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Daniel Alarcón’s Best and Worst

Best Player: In the first half of the tournament, I was very impressed with Argentina’s Lionel Messi, which is why I’m so dismayed by the talk that his goalless World Cup was somehow on the same level with Cristiano Ronaldo’s or Wayne Rooney’s disappointing performances. Granted, I’m a fan, and I won’t claim to be unbiased, but focusing on the fact that Messi didn’t score betrays a rather narrow understanding of an elite player’s impact on a game. Goals are nice, goals are wonderful (see below) but fútbol is more than statistics, and we all know a final score does not reveal the true complexity of a match—unless that score is, say… Portugal 7, North Korea 0. In Argentina’s early outtings, Messi was creating dangerous opportunities all the time, opening space which his teammates were taking full advantage of. Higuaín surely owes him a couple. So he had a tough match against Germany? Well, so did all of England. Having said that, now I’m going to contradict myself enirely: the best player of the World Cup has to be David Villa. Perhaps most important player would be a more apt phrase. He scored five of his team’s seven goals, each more timely and audacious than the other. Spain would be nowhere without him.

Most Frustrating Team: Spain. They dominate completely, utterly. They even dominated their opening match, which went down almost exactly as they’d hoped, but for the inconvenient Swiss goal. The Spanish have the skill to shut down almost any opponent, and yet they play at times as if the match were purely an aesthetic exercise, a possession game, as if scoring were not the way to win, but a blemish on an otherwise elegant ninety minutes of ballwork. The ideal Spain victory: 70% possession, final score, 1-0. The ideal play: a majestic build-up with seven men involved, seven one-touch passes, and then a shot with the inside of the foot, low and just barely wide. Striker grimaces. Or smiles ruefully. Or places hands over face. Repeat.

Biggest Revelation: I’m going to agree with Rabih on this one: Mezut Ozil and the entire German team. I’ve always admired German sides, but never enjoyed their style of play. This World Cup was different. They were dynamic, fast, driven; and with Ozil making daring runs, for once they were fun to watch. They dismantled the English, embarrassed the Argentines. They stopped Messi without fouling him once, a trick no other side even contemplated. They may have lost to Spain, but the tournament was far better for their presence. Honorable mention goes to Uruguay—a strong South American side to be sure, but few thought they’d go so far, and play so valiantly. Diego Forlán was simply outstanding, by far the best Diego at the tournament in my opinion—but don’t tell fat Maradonna in his baggy suit and two wristwatches that I said that.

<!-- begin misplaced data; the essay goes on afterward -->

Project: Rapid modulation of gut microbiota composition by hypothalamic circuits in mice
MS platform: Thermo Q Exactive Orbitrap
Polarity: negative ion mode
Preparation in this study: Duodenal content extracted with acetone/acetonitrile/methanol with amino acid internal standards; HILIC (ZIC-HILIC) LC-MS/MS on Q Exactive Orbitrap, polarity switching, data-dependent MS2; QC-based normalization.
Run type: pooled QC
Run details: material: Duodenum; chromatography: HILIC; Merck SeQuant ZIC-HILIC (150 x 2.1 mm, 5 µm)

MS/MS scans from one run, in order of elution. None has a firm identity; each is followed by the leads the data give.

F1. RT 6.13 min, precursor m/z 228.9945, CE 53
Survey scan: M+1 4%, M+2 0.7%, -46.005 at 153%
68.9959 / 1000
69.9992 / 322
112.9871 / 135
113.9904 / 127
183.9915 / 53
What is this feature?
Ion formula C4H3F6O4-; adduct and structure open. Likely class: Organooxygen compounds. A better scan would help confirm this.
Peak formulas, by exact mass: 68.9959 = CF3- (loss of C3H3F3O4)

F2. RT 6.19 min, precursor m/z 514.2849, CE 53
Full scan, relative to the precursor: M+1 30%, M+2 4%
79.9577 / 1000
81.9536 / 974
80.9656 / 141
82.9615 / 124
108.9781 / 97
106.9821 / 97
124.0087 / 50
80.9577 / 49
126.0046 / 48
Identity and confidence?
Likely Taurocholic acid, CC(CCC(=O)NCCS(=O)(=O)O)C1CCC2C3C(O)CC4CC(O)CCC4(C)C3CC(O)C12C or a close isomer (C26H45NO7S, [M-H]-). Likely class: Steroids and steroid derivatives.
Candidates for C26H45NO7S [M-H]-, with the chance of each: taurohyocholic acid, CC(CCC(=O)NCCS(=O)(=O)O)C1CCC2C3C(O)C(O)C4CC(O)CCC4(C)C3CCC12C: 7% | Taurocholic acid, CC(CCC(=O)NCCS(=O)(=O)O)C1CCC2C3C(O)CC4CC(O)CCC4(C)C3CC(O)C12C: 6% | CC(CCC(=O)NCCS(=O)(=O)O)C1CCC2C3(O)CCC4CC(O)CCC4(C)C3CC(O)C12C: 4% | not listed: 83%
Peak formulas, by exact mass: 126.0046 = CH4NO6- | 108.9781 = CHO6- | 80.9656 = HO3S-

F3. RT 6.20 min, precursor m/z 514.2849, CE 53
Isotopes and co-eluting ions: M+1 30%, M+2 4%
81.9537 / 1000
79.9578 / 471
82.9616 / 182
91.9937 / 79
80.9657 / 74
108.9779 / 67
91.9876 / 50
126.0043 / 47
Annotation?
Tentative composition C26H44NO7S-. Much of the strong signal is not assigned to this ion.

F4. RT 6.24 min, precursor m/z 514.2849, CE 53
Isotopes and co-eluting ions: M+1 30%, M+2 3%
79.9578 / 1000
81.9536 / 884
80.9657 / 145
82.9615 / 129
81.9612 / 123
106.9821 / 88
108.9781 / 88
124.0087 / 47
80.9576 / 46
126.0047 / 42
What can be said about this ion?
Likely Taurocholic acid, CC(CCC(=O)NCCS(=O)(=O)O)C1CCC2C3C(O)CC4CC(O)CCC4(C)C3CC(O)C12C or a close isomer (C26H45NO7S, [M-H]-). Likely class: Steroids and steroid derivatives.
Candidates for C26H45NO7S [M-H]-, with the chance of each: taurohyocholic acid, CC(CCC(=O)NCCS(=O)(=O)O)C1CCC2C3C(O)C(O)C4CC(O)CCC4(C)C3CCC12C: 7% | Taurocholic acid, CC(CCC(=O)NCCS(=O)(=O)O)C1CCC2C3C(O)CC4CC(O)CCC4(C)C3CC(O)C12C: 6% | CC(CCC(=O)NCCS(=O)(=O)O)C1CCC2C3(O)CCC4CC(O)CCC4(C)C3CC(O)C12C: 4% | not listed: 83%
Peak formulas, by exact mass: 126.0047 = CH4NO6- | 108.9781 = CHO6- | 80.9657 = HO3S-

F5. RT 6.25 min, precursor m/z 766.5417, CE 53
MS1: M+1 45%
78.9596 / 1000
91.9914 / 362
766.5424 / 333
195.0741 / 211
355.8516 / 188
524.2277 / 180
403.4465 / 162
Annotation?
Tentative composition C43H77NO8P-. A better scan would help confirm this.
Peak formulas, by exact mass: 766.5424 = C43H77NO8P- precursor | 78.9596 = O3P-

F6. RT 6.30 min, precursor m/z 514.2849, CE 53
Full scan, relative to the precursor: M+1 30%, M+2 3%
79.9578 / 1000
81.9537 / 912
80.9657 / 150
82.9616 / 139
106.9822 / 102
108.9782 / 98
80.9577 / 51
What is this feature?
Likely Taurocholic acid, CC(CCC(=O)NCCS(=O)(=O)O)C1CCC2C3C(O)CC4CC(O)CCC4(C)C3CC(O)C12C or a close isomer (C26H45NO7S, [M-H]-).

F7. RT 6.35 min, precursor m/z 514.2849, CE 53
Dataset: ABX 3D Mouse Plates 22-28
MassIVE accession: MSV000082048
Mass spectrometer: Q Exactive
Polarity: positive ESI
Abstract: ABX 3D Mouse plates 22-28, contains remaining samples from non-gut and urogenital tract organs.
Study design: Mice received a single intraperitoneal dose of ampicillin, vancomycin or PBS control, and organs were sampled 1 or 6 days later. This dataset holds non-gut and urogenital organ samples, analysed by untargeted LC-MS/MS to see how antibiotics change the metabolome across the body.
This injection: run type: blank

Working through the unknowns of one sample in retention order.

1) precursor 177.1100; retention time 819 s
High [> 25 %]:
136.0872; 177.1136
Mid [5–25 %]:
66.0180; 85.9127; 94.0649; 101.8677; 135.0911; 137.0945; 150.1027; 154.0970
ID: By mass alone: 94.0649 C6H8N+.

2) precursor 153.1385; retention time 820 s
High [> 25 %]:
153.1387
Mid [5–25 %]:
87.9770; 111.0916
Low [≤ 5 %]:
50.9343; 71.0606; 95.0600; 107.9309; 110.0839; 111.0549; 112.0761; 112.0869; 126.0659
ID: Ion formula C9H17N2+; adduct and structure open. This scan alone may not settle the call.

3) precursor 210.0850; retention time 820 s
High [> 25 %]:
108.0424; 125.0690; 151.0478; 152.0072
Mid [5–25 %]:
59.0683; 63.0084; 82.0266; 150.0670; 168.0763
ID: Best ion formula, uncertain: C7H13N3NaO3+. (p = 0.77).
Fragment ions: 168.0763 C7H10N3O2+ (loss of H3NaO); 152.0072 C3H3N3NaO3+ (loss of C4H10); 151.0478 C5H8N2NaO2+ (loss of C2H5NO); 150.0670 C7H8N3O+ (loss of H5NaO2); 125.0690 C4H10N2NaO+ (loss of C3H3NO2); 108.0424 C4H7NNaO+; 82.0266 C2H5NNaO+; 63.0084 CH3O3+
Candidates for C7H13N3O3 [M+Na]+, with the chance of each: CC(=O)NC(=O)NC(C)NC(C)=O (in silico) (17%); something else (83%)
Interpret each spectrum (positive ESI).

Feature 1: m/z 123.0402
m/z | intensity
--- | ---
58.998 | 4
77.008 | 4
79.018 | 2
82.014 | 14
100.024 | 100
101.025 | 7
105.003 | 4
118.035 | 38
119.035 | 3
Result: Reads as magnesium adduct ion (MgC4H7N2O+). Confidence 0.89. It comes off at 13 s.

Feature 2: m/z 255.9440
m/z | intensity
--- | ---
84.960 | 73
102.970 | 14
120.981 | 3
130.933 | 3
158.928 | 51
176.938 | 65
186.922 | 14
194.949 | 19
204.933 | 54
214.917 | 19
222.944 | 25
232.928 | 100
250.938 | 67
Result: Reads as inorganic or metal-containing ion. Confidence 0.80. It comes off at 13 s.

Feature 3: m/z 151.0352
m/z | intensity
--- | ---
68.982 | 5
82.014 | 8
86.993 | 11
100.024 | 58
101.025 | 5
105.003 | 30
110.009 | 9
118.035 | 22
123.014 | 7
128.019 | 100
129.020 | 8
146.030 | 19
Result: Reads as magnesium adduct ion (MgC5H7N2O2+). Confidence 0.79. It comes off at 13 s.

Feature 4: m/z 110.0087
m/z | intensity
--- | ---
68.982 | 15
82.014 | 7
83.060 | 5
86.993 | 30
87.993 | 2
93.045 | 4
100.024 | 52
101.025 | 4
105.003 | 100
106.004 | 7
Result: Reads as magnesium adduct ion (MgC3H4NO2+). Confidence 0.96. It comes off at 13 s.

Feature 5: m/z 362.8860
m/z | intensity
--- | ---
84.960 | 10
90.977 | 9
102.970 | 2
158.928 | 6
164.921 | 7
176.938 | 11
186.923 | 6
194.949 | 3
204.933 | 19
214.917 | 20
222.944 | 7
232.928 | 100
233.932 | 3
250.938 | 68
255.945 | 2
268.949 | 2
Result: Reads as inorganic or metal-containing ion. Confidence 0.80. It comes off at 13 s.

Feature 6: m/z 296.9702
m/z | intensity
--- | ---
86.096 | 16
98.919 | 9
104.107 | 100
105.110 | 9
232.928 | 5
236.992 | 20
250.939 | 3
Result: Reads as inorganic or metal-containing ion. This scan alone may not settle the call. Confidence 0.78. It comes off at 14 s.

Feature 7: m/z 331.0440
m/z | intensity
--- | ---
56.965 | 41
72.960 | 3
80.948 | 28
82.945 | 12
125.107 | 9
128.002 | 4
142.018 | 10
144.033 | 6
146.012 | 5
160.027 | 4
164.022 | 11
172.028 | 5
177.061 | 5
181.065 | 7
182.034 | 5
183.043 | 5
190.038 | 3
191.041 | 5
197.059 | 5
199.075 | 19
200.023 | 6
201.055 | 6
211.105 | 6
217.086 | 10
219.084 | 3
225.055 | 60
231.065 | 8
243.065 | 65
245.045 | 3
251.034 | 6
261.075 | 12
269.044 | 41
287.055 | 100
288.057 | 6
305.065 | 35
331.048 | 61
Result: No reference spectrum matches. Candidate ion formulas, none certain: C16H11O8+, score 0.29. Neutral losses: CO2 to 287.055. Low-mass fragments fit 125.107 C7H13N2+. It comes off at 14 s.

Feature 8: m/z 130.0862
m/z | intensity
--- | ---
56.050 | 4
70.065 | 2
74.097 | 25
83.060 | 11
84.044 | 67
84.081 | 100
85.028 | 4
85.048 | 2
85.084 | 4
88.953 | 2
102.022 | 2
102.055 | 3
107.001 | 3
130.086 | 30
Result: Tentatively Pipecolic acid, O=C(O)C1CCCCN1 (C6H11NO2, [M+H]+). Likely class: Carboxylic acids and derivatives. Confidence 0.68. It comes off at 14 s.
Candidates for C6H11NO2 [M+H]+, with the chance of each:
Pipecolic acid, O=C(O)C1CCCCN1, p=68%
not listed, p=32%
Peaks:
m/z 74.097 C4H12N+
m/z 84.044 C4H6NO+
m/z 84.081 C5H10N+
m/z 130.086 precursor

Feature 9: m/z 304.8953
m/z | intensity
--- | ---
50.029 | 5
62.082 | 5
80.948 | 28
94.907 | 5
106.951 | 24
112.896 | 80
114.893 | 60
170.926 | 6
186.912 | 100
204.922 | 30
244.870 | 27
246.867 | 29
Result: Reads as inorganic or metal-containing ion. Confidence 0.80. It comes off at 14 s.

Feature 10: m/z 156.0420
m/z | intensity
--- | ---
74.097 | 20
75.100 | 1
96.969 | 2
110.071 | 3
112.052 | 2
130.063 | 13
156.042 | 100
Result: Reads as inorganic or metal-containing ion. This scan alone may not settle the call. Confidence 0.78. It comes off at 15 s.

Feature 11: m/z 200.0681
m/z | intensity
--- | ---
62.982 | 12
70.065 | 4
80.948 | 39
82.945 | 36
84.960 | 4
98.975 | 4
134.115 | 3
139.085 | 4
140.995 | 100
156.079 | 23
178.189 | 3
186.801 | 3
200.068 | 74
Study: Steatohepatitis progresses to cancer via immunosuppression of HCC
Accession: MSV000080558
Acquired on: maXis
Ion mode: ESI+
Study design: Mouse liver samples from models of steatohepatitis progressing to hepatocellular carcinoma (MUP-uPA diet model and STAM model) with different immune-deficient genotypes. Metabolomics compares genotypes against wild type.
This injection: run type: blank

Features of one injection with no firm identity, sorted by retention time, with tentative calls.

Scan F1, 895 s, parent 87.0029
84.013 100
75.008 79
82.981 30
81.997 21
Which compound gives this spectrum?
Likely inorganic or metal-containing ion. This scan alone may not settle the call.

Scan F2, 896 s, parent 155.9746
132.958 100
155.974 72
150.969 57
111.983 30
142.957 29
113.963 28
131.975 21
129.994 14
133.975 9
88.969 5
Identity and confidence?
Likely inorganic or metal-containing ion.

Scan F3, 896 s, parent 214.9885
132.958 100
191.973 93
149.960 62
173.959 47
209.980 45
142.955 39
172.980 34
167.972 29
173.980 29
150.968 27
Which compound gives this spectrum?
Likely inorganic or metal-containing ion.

Worst Miss: Nigerian striker Yakubu Aiyegbeni, with this dud. It sort of broke my heart, because Nigeria was one of those teams that deserved better, but they had a tough draw. Or maybe all the draws are tough now. They played a very entertaining, very fluid match against South Korea, and a goal there would might have put them through to the second round. Aiyegbeni’s miss was one of dozens—those inconceivable moments when the world’s finest athletes forget how to do what they do best. If there were no such misses, the game wouldn’t be half as fun. Thanks, Yakubu!

Best Game: With all its controversy, I have to say Uruguay v. Ghana. This match had it all: impressive goals, spirited play, heroes, villains, tears, reversals, penalty kicks. So much has been written about this gut-wrenching match, so much has been argued. When it was finally over, I was so exhausted I felt as if I’d played those hundred twenty minutes.

Most Odious Team: Les Bleus, hands down. So farcical was this squad that at times it began to feel scripted, as if French had collectively decided to expiate Thierry Henry’s handball sin against Ireland by imploding on the world’s biggest sporting stage. Quelle catastrophe!

Most Memorable Goal: Siphiwe Tshabalala’s strike against Mexico was a thing of beauty. I can only imagine how much joy that goal gave the host country. What a strike!

Best Keeper: Not Tim Howard that’s for sure. He had one good match against England, and then four mediocre outings. In fairness, the American defense did him no favors, but for all the hype surrounding him, I was expecting a bit more. Ghana’s Kingson was very good, as was Nigeria’s Vincent Eniyeama was as well. But I’m going with Uruguay’s Fernando Muslera, who kept Uruguay in the game (with a little help from Luís Suárez and the crossbar) and then saved two Ghanaians’ penalties in the shootout.

Dirtiest player: Holland’s Mark Van Bommel. What does this man have to do to get a red card? Where and how does one get such immunity? It was as if Sepp Blatter had given him a special dispensation. Brazil may have lost their heads against the Dutch, and Melo was rightly sent off, but anyone watching could see that Van Bommel should have been gone too. He fulfilled the same despicable role for the Dutch all month long—which leads me to believe he’s sent in for this specific purpose. It’s an important skill in modern soccer, I suppose. He knows when to foul, how to get away with it, and when to dive. Awful, just awful. What’s sadder is this: I bet nearly every coach out there would love to have one player just like him.

Click here for Howard Wolfon's Best and Worst.

Click here for Aleksandar Hemon's Best and Worst.

Click here for Zachary Roth's Best and Worst.

Click here for Rabih Alameddine's Best and Worst.

Click here for Luke Dempsey's Best and Worst.

Click here for Leon Krauze's Best and Worst.